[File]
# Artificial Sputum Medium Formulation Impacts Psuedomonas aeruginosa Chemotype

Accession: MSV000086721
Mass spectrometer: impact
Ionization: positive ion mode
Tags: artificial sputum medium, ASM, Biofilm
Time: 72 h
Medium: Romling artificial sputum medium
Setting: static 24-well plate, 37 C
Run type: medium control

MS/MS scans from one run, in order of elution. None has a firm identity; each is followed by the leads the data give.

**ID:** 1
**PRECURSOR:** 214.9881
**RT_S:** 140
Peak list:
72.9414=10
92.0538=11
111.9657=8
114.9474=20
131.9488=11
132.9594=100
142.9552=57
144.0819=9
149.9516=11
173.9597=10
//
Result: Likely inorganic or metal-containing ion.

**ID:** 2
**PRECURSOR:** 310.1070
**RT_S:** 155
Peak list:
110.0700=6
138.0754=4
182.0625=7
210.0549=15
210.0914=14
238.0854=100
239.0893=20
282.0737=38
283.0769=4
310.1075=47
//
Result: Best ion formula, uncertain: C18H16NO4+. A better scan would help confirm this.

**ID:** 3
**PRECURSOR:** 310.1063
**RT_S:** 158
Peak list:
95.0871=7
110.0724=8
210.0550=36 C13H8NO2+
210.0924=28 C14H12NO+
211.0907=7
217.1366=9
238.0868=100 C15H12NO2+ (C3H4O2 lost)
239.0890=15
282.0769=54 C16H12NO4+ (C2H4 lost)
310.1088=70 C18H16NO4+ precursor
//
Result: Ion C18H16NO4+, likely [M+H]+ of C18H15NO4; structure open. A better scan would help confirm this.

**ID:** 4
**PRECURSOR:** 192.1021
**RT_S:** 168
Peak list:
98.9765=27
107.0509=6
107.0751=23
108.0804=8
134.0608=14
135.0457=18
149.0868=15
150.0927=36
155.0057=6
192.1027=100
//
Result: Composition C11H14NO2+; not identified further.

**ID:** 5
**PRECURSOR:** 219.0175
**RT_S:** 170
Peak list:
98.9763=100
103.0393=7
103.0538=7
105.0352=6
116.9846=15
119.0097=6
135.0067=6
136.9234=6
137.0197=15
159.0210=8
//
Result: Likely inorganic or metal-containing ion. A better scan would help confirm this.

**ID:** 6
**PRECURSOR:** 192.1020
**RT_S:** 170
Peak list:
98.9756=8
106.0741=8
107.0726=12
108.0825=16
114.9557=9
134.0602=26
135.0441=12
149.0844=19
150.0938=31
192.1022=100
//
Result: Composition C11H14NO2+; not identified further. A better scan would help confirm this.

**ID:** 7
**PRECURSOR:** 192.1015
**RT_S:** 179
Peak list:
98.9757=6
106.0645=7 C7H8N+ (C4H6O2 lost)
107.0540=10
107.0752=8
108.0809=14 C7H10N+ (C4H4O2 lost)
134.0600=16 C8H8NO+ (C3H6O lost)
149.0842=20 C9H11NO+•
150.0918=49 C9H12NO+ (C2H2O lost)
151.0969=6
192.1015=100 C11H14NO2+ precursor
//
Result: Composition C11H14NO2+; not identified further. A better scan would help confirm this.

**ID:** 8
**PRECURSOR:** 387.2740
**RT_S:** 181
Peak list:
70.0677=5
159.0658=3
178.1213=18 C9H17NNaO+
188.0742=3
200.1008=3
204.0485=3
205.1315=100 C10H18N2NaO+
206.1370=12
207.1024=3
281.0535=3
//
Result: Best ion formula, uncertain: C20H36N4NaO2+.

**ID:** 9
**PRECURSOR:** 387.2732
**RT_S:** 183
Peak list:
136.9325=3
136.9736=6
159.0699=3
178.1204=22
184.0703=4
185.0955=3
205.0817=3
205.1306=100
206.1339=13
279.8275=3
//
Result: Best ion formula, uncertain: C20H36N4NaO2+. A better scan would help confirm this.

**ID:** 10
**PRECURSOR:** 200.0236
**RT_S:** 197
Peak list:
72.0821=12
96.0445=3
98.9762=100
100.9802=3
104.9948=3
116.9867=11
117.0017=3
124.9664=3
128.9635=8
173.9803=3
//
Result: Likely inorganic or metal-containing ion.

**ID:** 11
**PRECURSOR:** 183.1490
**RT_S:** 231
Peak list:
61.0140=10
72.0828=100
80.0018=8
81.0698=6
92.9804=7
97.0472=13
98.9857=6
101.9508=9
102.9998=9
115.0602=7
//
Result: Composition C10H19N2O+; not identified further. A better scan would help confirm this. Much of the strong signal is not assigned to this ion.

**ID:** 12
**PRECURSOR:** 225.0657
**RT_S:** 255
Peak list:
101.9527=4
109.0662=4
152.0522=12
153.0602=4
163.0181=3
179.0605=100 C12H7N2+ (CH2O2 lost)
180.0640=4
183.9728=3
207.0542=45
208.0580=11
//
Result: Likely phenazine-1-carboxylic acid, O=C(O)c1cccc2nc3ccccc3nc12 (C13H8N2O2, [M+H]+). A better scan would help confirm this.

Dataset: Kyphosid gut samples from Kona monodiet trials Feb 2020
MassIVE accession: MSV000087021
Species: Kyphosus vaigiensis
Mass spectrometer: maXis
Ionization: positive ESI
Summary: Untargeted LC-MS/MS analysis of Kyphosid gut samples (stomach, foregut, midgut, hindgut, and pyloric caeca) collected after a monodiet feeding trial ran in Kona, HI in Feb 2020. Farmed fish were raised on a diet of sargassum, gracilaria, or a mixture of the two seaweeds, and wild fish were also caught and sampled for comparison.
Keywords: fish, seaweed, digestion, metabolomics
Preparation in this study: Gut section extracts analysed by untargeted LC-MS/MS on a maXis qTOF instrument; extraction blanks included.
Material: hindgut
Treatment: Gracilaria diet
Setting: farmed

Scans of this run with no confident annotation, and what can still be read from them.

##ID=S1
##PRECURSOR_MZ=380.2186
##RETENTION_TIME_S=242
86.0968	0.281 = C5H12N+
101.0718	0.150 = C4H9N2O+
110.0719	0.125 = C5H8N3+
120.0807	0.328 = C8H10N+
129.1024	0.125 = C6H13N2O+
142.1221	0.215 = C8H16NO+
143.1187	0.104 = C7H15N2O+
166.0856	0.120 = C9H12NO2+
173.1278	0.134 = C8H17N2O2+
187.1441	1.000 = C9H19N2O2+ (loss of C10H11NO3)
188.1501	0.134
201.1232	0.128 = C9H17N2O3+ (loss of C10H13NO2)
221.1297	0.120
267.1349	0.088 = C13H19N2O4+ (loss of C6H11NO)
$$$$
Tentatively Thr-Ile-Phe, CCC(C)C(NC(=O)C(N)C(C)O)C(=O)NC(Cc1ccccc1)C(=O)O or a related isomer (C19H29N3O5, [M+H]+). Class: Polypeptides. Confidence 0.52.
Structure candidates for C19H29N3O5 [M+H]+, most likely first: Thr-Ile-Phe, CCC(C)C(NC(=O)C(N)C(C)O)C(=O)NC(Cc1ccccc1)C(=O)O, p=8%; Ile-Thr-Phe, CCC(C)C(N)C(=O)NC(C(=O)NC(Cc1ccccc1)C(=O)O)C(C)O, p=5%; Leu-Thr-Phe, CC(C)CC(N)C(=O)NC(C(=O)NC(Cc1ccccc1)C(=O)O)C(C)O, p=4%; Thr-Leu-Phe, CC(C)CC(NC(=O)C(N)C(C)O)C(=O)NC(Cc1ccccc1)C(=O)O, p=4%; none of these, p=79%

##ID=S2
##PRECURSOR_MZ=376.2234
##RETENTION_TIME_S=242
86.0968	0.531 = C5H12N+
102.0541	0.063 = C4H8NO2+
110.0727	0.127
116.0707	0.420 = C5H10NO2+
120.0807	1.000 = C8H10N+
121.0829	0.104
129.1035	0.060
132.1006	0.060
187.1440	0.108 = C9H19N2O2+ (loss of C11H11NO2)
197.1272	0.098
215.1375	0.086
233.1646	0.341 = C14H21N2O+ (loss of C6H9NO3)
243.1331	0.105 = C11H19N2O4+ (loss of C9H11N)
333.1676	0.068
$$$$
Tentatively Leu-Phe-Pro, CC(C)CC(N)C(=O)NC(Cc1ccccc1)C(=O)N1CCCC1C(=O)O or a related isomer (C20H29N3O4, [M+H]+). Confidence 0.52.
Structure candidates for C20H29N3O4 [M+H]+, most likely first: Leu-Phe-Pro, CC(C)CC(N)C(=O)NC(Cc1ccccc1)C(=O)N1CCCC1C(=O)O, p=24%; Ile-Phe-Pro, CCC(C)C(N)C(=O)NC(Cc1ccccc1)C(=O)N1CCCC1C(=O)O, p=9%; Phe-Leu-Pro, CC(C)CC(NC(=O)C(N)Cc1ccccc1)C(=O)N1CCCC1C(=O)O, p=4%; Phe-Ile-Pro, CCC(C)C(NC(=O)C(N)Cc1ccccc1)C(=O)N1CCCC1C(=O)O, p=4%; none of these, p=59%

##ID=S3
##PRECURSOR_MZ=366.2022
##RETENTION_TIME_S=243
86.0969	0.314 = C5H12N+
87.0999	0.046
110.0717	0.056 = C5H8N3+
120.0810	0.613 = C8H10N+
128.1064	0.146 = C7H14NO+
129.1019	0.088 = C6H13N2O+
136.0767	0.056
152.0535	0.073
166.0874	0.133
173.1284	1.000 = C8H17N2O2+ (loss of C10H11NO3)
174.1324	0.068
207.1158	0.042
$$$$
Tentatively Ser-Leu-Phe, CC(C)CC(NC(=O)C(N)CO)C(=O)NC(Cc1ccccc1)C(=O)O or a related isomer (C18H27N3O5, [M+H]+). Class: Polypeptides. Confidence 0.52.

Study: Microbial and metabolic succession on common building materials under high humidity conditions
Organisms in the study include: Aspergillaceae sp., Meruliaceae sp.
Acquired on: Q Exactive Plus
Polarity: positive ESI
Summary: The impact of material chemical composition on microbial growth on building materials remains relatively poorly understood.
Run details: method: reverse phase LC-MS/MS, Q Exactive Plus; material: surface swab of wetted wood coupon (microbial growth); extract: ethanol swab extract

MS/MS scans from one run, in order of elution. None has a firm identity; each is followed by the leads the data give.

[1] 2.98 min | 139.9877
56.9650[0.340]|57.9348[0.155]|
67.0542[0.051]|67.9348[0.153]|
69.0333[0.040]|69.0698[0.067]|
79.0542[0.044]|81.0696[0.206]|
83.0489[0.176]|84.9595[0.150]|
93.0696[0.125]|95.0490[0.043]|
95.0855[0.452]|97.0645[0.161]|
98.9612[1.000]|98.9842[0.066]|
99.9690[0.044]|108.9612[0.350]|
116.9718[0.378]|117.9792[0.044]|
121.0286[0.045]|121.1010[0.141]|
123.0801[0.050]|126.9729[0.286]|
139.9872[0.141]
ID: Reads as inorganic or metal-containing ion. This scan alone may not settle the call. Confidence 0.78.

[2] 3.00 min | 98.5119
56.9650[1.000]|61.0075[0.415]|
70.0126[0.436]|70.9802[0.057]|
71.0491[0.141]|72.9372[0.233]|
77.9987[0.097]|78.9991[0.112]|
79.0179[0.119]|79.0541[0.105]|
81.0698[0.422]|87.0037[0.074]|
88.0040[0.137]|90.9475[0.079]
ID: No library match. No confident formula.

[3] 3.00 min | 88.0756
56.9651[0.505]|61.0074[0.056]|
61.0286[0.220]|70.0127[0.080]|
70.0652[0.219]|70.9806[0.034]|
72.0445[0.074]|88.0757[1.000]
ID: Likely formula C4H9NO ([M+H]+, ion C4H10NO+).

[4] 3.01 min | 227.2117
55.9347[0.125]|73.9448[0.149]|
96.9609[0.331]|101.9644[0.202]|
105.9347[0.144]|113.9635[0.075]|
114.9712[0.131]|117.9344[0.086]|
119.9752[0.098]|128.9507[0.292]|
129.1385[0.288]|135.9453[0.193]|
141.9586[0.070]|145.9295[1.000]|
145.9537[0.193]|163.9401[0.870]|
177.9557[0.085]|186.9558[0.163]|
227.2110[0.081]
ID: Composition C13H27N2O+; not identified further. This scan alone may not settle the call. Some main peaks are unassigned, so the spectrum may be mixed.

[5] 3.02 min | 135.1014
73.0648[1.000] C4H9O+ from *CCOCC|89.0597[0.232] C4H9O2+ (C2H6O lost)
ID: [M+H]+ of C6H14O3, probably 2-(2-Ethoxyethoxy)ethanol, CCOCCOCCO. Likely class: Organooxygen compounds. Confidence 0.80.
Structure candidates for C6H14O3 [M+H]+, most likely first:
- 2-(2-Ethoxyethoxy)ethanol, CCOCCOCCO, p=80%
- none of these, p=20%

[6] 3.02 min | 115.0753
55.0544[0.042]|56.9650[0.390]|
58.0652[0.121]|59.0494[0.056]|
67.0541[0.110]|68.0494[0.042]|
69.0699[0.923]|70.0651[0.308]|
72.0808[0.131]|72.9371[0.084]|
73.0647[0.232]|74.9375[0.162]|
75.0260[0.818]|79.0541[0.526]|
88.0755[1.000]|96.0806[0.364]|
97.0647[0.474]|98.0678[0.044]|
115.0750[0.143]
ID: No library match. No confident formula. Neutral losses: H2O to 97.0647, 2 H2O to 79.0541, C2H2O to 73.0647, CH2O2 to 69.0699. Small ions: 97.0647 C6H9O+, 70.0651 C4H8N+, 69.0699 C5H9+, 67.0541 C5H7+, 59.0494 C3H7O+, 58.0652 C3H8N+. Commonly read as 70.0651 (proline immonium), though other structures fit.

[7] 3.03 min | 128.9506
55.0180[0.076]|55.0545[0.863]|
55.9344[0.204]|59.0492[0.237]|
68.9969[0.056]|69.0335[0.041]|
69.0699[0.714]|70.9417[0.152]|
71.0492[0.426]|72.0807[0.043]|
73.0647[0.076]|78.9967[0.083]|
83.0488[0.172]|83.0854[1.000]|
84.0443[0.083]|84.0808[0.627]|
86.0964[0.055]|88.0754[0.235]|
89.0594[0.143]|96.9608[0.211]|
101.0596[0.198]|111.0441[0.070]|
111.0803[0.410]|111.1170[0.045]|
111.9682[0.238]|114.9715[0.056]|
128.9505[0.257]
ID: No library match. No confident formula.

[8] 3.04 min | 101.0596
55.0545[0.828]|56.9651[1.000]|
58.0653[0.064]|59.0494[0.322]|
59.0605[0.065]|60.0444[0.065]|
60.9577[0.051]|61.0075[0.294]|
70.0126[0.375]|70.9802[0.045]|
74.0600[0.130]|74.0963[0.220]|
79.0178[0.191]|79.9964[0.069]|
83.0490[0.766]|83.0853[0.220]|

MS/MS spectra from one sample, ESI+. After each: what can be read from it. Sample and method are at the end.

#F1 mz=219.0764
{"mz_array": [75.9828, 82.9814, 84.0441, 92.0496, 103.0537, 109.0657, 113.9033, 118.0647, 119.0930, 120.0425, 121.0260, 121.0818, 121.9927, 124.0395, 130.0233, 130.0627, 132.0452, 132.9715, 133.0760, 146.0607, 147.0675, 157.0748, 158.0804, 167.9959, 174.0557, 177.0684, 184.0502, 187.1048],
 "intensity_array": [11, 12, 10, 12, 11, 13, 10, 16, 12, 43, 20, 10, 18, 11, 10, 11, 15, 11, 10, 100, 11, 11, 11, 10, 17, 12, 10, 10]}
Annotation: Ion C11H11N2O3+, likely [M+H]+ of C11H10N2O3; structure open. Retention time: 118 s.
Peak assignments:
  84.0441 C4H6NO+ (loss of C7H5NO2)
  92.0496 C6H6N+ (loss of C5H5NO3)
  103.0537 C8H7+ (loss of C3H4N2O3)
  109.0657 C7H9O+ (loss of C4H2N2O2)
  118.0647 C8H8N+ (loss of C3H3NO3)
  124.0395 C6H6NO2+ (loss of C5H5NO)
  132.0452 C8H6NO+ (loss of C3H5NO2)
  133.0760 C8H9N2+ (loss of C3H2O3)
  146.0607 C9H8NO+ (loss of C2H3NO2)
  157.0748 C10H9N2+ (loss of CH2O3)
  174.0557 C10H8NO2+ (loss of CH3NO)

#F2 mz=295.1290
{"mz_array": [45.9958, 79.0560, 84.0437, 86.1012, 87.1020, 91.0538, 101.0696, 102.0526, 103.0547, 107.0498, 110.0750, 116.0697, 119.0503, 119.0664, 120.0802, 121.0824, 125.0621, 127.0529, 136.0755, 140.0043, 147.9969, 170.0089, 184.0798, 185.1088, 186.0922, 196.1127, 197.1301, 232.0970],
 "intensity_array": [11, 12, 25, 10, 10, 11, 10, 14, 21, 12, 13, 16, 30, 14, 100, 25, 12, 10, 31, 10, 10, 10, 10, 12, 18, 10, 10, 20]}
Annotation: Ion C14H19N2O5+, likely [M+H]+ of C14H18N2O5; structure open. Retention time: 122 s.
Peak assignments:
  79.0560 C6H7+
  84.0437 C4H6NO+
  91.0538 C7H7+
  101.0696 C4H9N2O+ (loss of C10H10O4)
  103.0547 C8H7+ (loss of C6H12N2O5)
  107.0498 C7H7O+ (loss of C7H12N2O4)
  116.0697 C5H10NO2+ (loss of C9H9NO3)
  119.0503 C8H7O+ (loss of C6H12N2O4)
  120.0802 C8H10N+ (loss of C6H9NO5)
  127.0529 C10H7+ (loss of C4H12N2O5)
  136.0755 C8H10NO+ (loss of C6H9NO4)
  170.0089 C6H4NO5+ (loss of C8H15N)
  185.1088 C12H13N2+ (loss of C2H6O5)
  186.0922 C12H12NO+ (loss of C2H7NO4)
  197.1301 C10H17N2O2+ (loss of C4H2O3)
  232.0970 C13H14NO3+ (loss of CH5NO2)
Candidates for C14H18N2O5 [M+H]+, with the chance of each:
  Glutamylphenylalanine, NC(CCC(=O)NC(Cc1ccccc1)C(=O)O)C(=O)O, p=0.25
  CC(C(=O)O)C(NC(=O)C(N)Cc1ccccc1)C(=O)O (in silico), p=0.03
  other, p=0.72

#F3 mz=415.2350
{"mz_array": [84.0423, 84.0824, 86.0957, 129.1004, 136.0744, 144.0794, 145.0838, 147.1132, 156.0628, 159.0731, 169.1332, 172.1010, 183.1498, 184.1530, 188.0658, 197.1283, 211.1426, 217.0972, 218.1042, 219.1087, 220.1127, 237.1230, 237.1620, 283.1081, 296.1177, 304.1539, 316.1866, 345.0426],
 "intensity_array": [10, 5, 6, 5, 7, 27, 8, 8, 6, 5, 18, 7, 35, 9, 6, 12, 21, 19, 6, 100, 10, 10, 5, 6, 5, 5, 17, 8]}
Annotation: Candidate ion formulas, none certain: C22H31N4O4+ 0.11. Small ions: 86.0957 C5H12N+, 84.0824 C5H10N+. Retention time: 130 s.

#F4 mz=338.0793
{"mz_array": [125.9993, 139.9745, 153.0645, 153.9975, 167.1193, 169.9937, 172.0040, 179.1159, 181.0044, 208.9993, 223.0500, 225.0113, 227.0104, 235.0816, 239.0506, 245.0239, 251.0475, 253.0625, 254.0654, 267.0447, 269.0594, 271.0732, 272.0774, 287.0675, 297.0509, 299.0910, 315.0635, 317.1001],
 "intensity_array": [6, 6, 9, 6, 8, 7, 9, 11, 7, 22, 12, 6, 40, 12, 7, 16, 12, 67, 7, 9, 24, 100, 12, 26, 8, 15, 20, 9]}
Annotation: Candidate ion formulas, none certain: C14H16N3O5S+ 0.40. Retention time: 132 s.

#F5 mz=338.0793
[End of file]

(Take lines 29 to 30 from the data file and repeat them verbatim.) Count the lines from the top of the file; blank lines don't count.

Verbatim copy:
**RT_S:** 155
Peak list: